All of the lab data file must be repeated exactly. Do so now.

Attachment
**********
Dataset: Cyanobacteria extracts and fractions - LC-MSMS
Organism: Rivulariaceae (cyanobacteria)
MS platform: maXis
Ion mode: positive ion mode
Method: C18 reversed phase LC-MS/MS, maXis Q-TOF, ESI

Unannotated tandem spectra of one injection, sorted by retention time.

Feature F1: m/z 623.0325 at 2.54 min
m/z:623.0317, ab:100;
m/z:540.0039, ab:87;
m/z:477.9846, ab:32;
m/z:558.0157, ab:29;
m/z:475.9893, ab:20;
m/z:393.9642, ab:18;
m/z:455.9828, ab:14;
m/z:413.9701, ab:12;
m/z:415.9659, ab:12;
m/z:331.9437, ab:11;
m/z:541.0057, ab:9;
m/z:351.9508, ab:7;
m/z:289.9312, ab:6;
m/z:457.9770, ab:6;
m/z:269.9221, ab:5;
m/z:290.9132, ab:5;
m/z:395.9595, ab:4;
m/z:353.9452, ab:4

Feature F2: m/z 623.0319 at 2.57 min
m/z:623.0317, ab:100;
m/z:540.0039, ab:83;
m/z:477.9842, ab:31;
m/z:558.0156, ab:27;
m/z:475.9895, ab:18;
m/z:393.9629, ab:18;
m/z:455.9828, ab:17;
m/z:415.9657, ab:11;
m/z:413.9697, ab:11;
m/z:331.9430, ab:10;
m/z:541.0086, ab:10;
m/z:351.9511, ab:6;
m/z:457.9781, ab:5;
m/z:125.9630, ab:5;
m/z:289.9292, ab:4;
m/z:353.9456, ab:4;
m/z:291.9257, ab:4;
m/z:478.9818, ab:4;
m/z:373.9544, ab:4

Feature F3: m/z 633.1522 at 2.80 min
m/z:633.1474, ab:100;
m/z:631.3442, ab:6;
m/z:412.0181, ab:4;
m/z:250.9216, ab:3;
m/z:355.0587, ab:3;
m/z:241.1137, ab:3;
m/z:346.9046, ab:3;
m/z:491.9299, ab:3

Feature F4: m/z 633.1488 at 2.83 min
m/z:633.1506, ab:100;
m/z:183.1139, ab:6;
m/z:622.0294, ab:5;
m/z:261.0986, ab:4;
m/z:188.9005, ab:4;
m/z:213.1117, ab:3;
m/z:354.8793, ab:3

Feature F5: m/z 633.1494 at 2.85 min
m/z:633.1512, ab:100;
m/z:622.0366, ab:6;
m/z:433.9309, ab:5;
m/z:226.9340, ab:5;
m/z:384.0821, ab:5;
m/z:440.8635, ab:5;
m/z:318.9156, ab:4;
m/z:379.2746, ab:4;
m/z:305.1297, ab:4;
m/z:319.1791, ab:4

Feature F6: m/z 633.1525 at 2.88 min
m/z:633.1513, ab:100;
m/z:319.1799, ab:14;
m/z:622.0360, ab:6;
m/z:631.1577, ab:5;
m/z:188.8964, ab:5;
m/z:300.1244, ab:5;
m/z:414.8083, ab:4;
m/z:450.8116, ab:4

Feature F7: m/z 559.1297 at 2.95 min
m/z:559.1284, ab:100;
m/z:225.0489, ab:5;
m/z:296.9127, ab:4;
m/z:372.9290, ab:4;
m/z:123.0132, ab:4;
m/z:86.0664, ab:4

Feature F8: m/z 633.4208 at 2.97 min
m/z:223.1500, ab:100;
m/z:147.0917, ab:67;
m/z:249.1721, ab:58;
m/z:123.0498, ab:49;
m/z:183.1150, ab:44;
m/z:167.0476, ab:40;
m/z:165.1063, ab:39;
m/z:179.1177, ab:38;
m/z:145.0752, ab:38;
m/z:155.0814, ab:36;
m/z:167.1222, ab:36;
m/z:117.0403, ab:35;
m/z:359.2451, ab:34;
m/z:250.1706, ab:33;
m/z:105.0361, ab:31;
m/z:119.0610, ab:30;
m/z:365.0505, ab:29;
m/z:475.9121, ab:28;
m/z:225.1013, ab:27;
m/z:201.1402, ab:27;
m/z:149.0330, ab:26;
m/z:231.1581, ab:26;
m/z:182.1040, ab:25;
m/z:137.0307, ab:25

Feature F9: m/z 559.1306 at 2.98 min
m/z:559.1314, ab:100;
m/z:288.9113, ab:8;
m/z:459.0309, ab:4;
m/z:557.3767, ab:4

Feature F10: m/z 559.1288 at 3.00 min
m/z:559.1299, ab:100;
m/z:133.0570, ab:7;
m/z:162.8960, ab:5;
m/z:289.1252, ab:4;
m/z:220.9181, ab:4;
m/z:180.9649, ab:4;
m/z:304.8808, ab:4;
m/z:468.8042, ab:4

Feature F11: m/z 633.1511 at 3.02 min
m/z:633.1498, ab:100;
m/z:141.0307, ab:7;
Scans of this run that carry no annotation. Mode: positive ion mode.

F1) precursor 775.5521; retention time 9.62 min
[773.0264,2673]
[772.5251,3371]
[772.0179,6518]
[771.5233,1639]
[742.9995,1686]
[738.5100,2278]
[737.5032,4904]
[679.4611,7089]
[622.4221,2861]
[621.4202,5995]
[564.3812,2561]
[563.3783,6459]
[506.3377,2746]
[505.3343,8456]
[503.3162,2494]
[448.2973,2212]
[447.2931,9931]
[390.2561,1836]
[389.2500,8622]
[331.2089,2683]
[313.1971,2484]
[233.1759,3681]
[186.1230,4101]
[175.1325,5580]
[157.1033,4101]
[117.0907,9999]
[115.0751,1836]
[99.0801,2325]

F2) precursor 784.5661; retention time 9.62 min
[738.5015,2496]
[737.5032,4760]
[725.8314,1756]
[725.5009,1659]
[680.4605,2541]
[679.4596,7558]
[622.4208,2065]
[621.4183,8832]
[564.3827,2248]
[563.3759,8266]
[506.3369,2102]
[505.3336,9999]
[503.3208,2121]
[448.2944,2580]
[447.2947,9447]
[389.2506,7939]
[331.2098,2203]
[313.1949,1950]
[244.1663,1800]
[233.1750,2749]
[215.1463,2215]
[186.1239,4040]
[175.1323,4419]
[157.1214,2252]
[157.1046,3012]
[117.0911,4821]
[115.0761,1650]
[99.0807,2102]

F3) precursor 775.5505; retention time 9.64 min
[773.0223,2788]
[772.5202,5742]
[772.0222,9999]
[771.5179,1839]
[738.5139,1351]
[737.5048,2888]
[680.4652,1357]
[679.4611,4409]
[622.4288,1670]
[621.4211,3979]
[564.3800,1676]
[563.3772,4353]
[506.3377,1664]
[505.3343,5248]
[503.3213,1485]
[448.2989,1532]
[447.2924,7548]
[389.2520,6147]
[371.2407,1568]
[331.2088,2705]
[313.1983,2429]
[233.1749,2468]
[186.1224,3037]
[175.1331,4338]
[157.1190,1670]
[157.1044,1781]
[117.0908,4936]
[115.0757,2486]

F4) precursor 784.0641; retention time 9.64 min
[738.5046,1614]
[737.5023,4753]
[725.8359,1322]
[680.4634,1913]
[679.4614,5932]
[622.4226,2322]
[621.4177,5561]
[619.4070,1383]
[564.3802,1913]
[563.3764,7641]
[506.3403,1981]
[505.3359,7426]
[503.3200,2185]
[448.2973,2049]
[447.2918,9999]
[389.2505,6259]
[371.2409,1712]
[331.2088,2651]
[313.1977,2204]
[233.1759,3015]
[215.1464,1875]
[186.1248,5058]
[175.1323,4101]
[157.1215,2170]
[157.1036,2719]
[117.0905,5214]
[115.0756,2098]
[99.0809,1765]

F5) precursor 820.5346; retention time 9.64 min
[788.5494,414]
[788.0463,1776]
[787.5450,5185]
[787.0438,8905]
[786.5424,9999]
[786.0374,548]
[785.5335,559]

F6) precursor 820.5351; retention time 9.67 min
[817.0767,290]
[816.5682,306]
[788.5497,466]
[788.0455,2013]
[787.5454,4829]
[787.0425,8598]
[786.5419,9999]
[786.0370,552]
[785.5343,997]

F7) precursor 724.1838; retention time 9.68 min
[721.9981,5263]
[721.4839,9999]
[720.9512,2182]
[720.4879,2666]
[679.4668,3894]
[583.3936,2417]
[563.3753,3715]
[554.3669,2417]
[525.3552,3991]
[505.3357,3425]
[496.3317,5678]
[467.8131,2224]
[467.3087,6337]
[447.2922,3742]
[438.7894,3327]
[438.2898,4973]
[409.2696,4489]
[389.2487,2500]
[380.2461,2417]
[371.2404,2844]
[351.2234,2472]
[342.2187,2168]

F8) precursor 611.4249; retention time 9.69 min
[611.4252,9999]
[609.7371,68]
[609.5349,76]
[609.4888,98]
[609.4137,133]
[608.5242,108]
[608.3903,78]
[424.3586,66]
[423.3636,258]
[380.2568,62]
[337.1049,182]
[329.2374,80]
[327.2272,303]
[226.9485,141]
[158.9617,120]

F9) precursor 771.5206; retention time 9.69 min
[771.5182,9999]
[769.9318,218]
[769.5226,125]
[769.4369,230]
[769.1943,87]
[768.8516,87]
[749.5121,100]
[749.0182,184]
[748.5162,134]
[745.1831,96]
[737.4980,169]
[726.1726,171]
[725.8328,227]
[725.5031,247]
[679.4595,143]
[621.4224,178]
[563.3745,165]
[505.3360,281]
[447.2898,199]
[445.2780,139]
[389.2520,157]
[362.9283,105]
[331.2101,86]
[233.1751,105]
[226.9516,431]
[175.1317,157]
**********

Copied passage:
Dataset: Cyanobacteria extracts and fractions - LC-MSMS
Organism: Rivulariaceae (cyanobacteria)
MS platform: maXis
Ion mode: positive ion mode
Method: C18 reversed phase LC-MS/MS, maXis Q-TOF, ESI

Unannotated tandem spectra of one injection, sorted by retention time.

Feature F1: m/z 623.0325 at 2.54 min
m/z:623.0317, ab:100;
m/z:540.0039, ab:87;
m/z:477.9846, ab:32;
m/z:558.0157, ab:29;
m/z:475.9893, ab:20;
m/z:393.9642, ab:18;
m/z:455.9828, ab:14;
m/z:413.9701, ab:12;
m/z:415.9659, ab:12;
m/z:331.9437, ab:11;
m/z:541.0057, ab:9;
m/z:351.9508, ab:7;
m/z:289.9312, ab:6;
m/z:457.9770, ab:6;
m/z:269.9221, ab:5;
m/z:290.9132, ab:5;
m/z:395.9595, ab:4;
m/z:353.9452, ab:4

Feature F2: m/z 623.0319 at 2.57 min
m/z:623.0317, ab:100;
m/z:540.0039, ab:83;
m/z:477.9842, ab:31;
m/z:558.0156, ab:27;
m/z:475.9895, ab:18;
m/z:393.9629, ab:18;
m/z:455.9828, ab:17;
m/z:415.9657, ab:11;
m/z:413.9697, ab:11;
m/z:331.9430, ab:10;
m/z:541.0086, ab:10;
m/z:351.9511, ab:6;
m/z:457.9781, ab:5;
m/z:125.9630, ab:5;
m/z:289.9292, ab:4;
m/z:353.9456, ab:4;
m/z:291.9257, ab:4;
m/z:478.9818, ab:4;
m/z:373.9544, ab:4

Feature F3: m/z 633.1522 at 2.80 min
m/z:633.1474, ab:100;
m/z:631.3442, ab:6;
m/z:412.0181, ab:4;
m/z:250.9216, ab:3;
m/z:355.0587, ab:3;
m/z:241.1137, ab:3;
m/z:346.9046, ab:3;
m/z:491.9299, ab:3

Feature F4: m/z 633.1488 at 2.83 min
m/z:633.1506, ab:100;
m/z:183.1139, ab:6;
m/z:622.0294, ab:5;
m/z:261.0986, ab:4;
m/z:188.9005, ab:4;
m/z:213.1117, ab:3;
m/z:354.8793, ab:3

Feature F5: m/z 633.1494 at 2.85 min
m/z:633.1512, ab:100;
m/z:622.0366, ab:6;
m/z:433.9309, ab:5;
m/z:226.9340, ab:5;
m/z:384.0821, ab:5;
m/z:440.8635, ab:5;
m/z:318.9156, ab:4;
m/z:379.2746, ab:4;
m/z:305.1297, ab:4;
m/z:319.1791, ab:4

Feature F6: m/z 633.1525 at 2.88 min
m/z:633.1513, ab:100;
m/z:319.1799, ab:14;
m/z:622.0360, ab:6;
m/z:631.1577, ab:5;
m/z:188.8964, ab:5;
m/z:300.1244, ab:5;
m/z:414.8083, ab:4;
m/z:450.8116, ab:4

Feature F7: m/z 559.1297 at 2.95 min
m/z:559.1284, ab:100;
m/z:225.0489, ab:5;
m/z:296.9127, ab:4;
m/z:372.9290, ab:4;
m/z:123.0132, ab:4;
m/z:86.0664, ab:4

Feature F8: m/z 633.4208 at 2.97 min
m/z:223.1500, ab:100;
m/z:147.0917, ab:67;
m/z:249.1721, ab:58;
m/z:123.0498, ab:49;
m/z:183.1150, ab:44;
m/z:167.0476, ab:40;
m/z:165.1063, ab:39;
m/z:179.1177, ab:38;
m/z:145.0752, ab:38;
m/z:155.0814, ab:36;
m/z:167.1222, ab:36;
m/z:117.0403, ab:35;
m/z:359.2451, ab:34;
m/z:250.1706, ab:33;
m/z:105.0361, ab:31;
m/z:119.0610, ab:30;
m/z:365.0505, ab:29;
m/z:475.9121, ab:28;
m/z:225.1013, ab:27;
m/z:201.1402, ab:27;
m/z:149.0330, ab:26;
m/z:231.1581, ab:26;
m/z:182.1040, ab:25;
m/z:137.0307, ab:25

Feature F9: m/z 559.1306 at 2.98 min
m/z:559.1314, ab:100;
m/z:288.9113, ab:8;
m/z:459.0309, ab:4;
m/z:557.3767, ab:4

Feature F10: m/z 559.1288 at 3.00 min
m/z:559.1299, ab:100;
m/z:133.0570, ab:7;
m/z:162.8960, ab:5;
m/z:289.1252, ab:4;
m/z:220.9181, ab:4;
m/z:180.9649, ab:4;
m/z:304.8808, ab:4;
m/z:468.8042, ab:4

Feature F11: m/z 633.1511 at 3.02 min
m/z:633.1498, ab:100;
m/z:141.0307, ab:7;
Scans of this run that carry no annotation. Mode: positive ion mode.

F1) precursor 775.5521; retention time 9.62 min
[773.0264,2673]
[772.5251,3371]
[772.0179,6518]
[771.5233,1639]
[742.9995,1686]
[738.5100,2278]
[737.5032,4904]
[679.4611,7089]
[622.4221,2861]
[621.4202,5995]
[564.3812,2561]
[563.3783,6459]
[506.3377,2746]
[505.3343,8456]
[503.3162,2494]
[448.2973,2212]
[447.2931,9931]
[390.2561,1836]
[389.2500,8622]
[331.2089,2683]
[313.1971,2484]
[233.1759,3681]
[186.1230,4101]
[175.1325,5580]
[157.1033,4101]
[117.0907,9999]
[115.0751,1836]
[99.0801,2325]

F2) precursor 784.5661; retention time 9.62 min
[738.5015,2496]
[737.5032,4760]
[725.8314,1756]
[725.5009,1659]
[680.4605,2541]
[679.4596,7558]
[622.4208,2065]
[621.4183,8832]
[564.3827,2248]
[563.3759,8266]
[506.3369,2102]
[505.3336,9999]
[503.3208,2121]
[448.2944,2580]
[447.2947,9447]
[389.2506,7939]
[331.2098,2203]
[313.1949,1950]
[244.1663,1800]
[233.1750,2749]
[215.1463,2215]
[186.1239,4040]
[175.1323,4419]
[157.1214,2252]
[157.1046,3012]
[117.0911,4821]
[115.0761,1650]
[99.0807,2102]

F3) precursor 775.5505; retention time 9.64 min
[773.0223,2788]
[772.5202,5742]
[772.0222,9999]
[771.5179,1839]
[738.5139,1351]
[737.5048,2888]
[680.4652,1357]
[679.4611,4409]
[622.4288,1670]
[621.4211,3979]
[564.3800,1676]
[563.3772,4353]
[506.3377,1664]
[505.3343,5248]
[503.3213,1485]
[448.2989,1532]
[447.2924,7548]
[389.2520,6147]
[371.2407,1568]
[331.2088,2705]
[313.1983,2429]
[233.1749,2468]
[186.1224,3037]
[175.1331,4338]
[157.1190,1670]
[157.1044,1781]
[117.0908,4936]
[115.0757,2486]

F4) precursor 784.0641; retention time 9.64 min
[738.5046,1614]
[737.5023,4753]
[725.8359,1322]
[680.4634,1913]
[679.4614,5932]
[622.4226,2322]
[621.4177,5561]
[619.4070,1383]
[564.3802,1913]
[563.3764,7641]
[506.3403,1981]
[505.3359,7426]
[503.3200,2185]
[448.2973,2049]
[447.2918,9999]
[389.2505,6259]
[371.2409,1712]
[331.2088,2651]
[313.1977,2204]
[233.1759,3015]
[215.1464,1875]
[186.1248,5058]
[175.1323,4101]
[157.1215,2170]
[157.1036,2719]
[117.0905,5214]
[115.0756,2098]
[99.0809,1765]

F5) precursor 820.5346; retention time 9.64 min
[788.5494,414]
[788.0463,1776]
[787.5450,5185]
[787.0438,8905]
[786.5424,9999]
[786.0374,548]
[785.5335,559]

F6) precursor 820.5351; retention time 9.67 min
[817.0767,290]
[816.5682,306]
[788.5497,466]
[788.0455,2013]
[787.5454,4829]
[787.0425,8598]
[786.5419,9999]
[786.0370,552]
[785.5343,997]

F7) precursor 724.1838; retention time 9.68 min
[721.9981,5263]
[721.4839,9999]
[720.9512,2182]
[720.4879,2666]
[679.4668,3894]
[583.3936,2417]
[563.3753,3715]
[554.3669,2417]
[525.3552,3991]
[505.3357,3425]
[496.3317,5678]
[467.8131,2224]
[467.3087,6337]
[447.2922,3742]
[438.7894,3327]
[438.2898,4973]
[409.2696,4489]
[389.2487,2500]
[380.2461,2417]
[371.2404,2844]
[351.2234,2472]
[342.2187,2168]

F8) precursor 611.4249; retention time 9.69 min
[611.4252,9999]
[609.7371,68]
[609.5349,76]
[609.4888,98]
[609.4137,133]
[608.5242,108]
[608.3903,78]
[424.3586,66]
[423.3636,258]
[380.2568,62]
[337.1049,182]
[329.2374,80]
[327.2272,303]
[226.9485,141]
[158.9617,120]

F9) precursor 771.5206; retention time 9.69 min
[771.5182,9999]
[769.9318,218]
[769.5226,125]
[769.4369,230]
[769.1943,87]
[768.8516,87]
[749.5121,100]
[749.0182,184]
[748.5162,134]
[745.1831,96]
[737.4980,169]
[726.1726,171]
[725.8328,227]
[725.5031,247]
[679.4595,143]
[621.4224,178]
[563.3745,165]
[505.3360,281]
[447.2898,199]
[445.2780,139]
[389.2520,157]
[362.9283,105]
[331.2101,86]
[233.1751,105]
[226.9516,431]
[175.1317,157]